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Oregon’s Jason Hardrath obliterates Rocky Mountain Grand Slam FKT

The king of mountain FKTs completed the 122-peak route in just under 40 days

Jason Hardrath FKT 2023 Photo by: Kevin Eassa

Oregon-based elementary school teacher Jason Hardrath has became the third person ever to complete a Rocky Mountain Grand Slam, sneaking in under the 40-day mark in 39 days, 23 hours and 44 minutes (and smashing the previous record of more than 60 days). Traversing 1,030 miles (1,657 kilometres) and 432,500 feet (131,826 metres), the slam consists of all the major peaks in the American Rockies.

Jason Hardrath FKT 2023
Photo: Kevin Eassa

Hardrath, who completed the effort last week, described it on social media: “We fought. We climbed through the nights. We grimaced through raw feet. We raced the storms and the clock over unforgiving terrain…A dream that once seemed far out of reach gradually grew tantalizingly closer, and finally came to fulfillment.”

The Rocky Mountain Grand Slam involves completing 122 peaks and includes 58 in Colorado over 14,000 feet, 36 in Wyoming over 13,000 feet, and 27 in Montana over 12,000 feet (over 4,267 metres, 3,962 metres, and 3,657 metres respectively). The mountains range from hikes and scrambles to “very remote peaks involving glacier travel and alpine rock climbing in Wyoming” as per the FKT website. “Of the 120 peaks, four are technical via their easiest routes (Spearhead, Wilson, Koven, Grand Teton), all in Wyoming.”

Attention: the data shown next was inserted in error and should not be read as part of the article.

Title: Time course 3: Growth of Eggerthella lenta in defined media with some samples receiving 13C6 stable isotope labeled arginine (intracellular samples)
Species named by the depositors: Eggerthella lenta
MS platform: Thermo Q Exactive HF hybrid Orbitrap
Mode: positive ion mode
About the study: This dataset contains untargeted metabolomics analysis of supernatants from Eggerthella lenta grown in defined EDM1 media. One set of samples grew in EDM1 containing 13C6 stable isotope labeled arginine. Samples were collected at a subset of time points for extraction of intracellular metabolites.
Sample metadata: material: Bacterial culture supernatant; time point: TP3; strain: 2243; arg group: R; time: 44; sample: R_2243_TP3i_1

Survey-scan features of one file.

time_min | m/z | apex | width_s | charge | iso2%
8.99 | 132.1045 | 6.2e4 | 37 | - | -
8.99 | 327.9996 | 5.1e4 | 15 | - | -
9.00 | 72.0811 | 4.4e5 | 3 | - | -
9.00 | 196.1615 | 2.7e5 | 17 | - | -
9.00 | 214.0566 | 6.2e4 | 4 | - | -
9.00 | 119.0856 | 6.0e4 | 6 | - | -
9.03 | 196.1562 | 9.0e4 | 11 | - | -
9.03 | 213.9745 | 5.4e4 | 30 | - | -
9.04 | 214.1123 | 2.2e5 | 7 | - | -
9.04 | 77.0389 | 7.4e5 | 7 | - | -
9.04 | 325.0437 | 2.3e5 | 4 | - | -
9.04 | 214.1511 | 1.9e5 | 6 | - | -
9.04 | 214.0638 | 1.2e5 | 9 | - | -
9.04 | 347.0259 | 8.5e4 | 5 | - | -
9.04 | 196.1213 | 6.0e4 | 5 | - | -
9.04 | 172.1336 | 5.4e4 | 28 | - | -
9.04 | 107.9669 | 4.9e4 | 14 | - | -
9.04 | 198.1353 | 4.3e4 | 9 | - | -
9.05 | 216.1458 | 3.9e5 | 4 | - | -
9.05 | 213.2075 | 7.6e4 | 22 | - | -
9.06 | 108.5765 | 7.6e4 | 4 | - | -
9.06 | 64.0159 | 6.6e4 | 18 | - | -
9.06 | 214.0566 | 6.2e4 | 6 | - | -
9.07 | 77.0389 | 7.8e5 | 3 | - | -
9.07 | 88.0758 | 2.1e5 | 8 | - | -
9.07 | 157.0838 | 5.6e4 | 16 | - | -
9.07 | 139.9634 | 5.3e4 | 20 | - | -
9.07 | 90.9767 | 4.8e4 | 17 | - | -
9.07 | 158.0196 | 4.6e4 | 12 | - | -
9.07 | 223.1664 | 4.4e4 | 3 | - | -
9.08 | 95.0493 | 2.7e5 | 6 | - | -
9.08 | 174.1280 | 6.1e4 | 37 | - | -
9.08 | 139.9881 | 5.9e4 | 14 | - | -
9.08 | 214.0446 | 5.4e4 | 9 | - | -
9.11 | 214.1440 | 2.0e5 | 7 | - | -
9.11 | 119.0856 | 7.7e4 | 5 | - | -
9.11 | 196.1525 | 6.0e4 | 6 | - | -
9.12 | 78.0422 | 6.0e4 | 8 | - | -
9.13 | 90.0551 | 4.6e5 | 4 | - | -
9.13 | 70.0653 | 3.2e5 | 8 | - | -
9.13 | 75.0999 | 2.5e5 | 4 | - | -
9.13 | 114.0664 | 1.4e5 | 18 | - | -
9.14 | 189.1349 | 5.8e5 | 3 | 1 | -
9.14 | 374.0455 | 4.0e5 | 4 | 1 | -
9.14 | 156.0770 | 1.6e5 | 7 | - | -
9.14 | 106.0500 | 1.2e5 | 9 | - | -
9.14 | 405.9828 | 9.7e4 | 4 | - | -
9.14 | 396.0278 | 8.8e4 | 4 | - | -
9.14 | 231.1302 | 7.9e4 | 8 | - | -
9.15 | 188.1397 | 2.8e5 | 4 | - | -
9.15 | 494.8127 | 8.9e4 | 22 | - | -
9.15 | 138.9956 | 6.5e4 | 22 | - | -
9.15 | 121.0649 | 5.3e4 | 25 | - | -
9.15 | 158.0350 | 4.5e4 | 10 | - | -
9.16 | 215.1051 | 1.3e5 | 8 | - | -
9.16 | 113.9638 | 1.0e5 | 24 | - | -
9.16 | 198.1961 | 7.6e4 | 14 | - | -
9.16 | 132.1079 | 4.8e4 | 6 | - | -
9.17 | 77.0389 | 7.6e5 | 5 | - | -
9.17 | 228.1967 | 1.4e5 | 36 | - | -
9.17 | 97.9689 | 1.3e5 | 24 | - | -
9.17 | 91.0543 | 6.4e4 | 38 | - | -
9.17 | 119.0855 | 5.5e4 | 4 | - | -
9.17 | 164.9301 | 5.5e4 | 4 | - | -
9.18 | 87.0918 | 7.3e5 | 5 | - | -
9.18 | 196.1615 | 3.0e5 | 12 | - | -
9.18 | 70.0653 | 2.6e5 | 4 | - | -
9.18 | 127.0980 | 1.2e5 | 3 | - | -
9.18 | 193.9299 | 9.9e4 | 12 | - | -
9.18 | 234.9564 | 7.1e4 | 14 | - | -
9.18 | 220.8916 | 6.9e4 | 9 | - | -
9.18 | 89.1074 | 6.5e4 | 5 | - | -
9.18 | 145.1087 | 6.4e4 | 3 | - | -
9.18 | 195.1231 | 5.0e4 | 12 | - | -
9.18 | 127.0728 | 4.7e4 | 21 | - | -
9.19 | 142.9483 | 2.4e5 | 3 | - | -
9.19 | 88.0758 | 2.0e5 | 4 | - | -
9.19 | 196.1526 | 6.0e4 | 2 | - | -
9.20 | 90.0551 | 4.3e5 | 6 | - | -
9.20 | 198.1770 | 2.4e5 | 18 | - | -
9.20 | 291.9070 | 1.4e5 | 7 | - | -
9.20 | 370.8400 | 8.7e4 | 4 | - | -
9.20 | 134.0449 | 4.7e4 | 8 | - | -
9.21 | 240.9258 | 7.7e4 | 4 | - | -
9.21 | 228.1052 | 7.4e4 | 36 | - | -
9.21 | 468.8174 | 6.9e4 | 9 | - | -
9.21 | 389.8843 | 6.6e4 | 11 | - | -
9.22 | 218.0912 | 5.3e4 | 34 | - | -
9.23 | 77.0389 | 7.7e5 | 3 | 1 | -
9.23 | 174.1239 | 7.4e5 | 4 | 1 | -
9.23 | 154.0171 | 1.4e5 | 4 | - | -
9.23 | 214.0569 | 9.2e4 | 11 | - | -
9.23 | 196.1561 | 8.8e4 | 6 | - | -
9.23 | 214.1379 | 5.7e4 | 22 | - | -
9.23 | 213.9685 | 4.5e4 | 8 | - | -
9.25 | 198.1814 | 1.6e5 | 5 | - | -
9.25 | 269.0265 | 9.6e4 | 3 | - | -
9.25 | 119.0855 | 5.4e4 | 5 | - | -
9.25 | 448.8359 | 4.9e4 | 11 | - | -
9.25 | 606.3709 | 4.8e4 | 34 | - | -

The slam has been completed twice before, with the previous record of 60 days, 9 hours and 20 seconds set in 2020 by Eric Gilbertson. “The dream, the lure, the muse driving the legs forward: the possibility of completing the 122 peak Rocky Mountain Grand Slam in under 40 days, exceeding a 3 peak per day average,” shared Hardrath, who is known for a long list of FKTs that include scaling Washington’s highest 100 peaks faster than anyone else.

Hardrath shared his route during the FKT via live tracking and Strava, and was supported throughout by Joshua Perry, an ultrarunner who notably set a new record of 55d 16h 54m 0n the 4,172 kilometre Pacific Crest Trail last August (previously 65d 9h 58m). 

Hardrath was in a debilitating car accident in 2015, after which he was told he may never run again. He shared what motivates him in an interview in Forbes magazine “Sometimes, when it feels like something might not be possible, but it excites us and scares us, then that’s the direction we need to go. I feel like I need to be living that in order to be authentic.”

Watch Hardrath’s journey to the 100 highest peaks in Washington:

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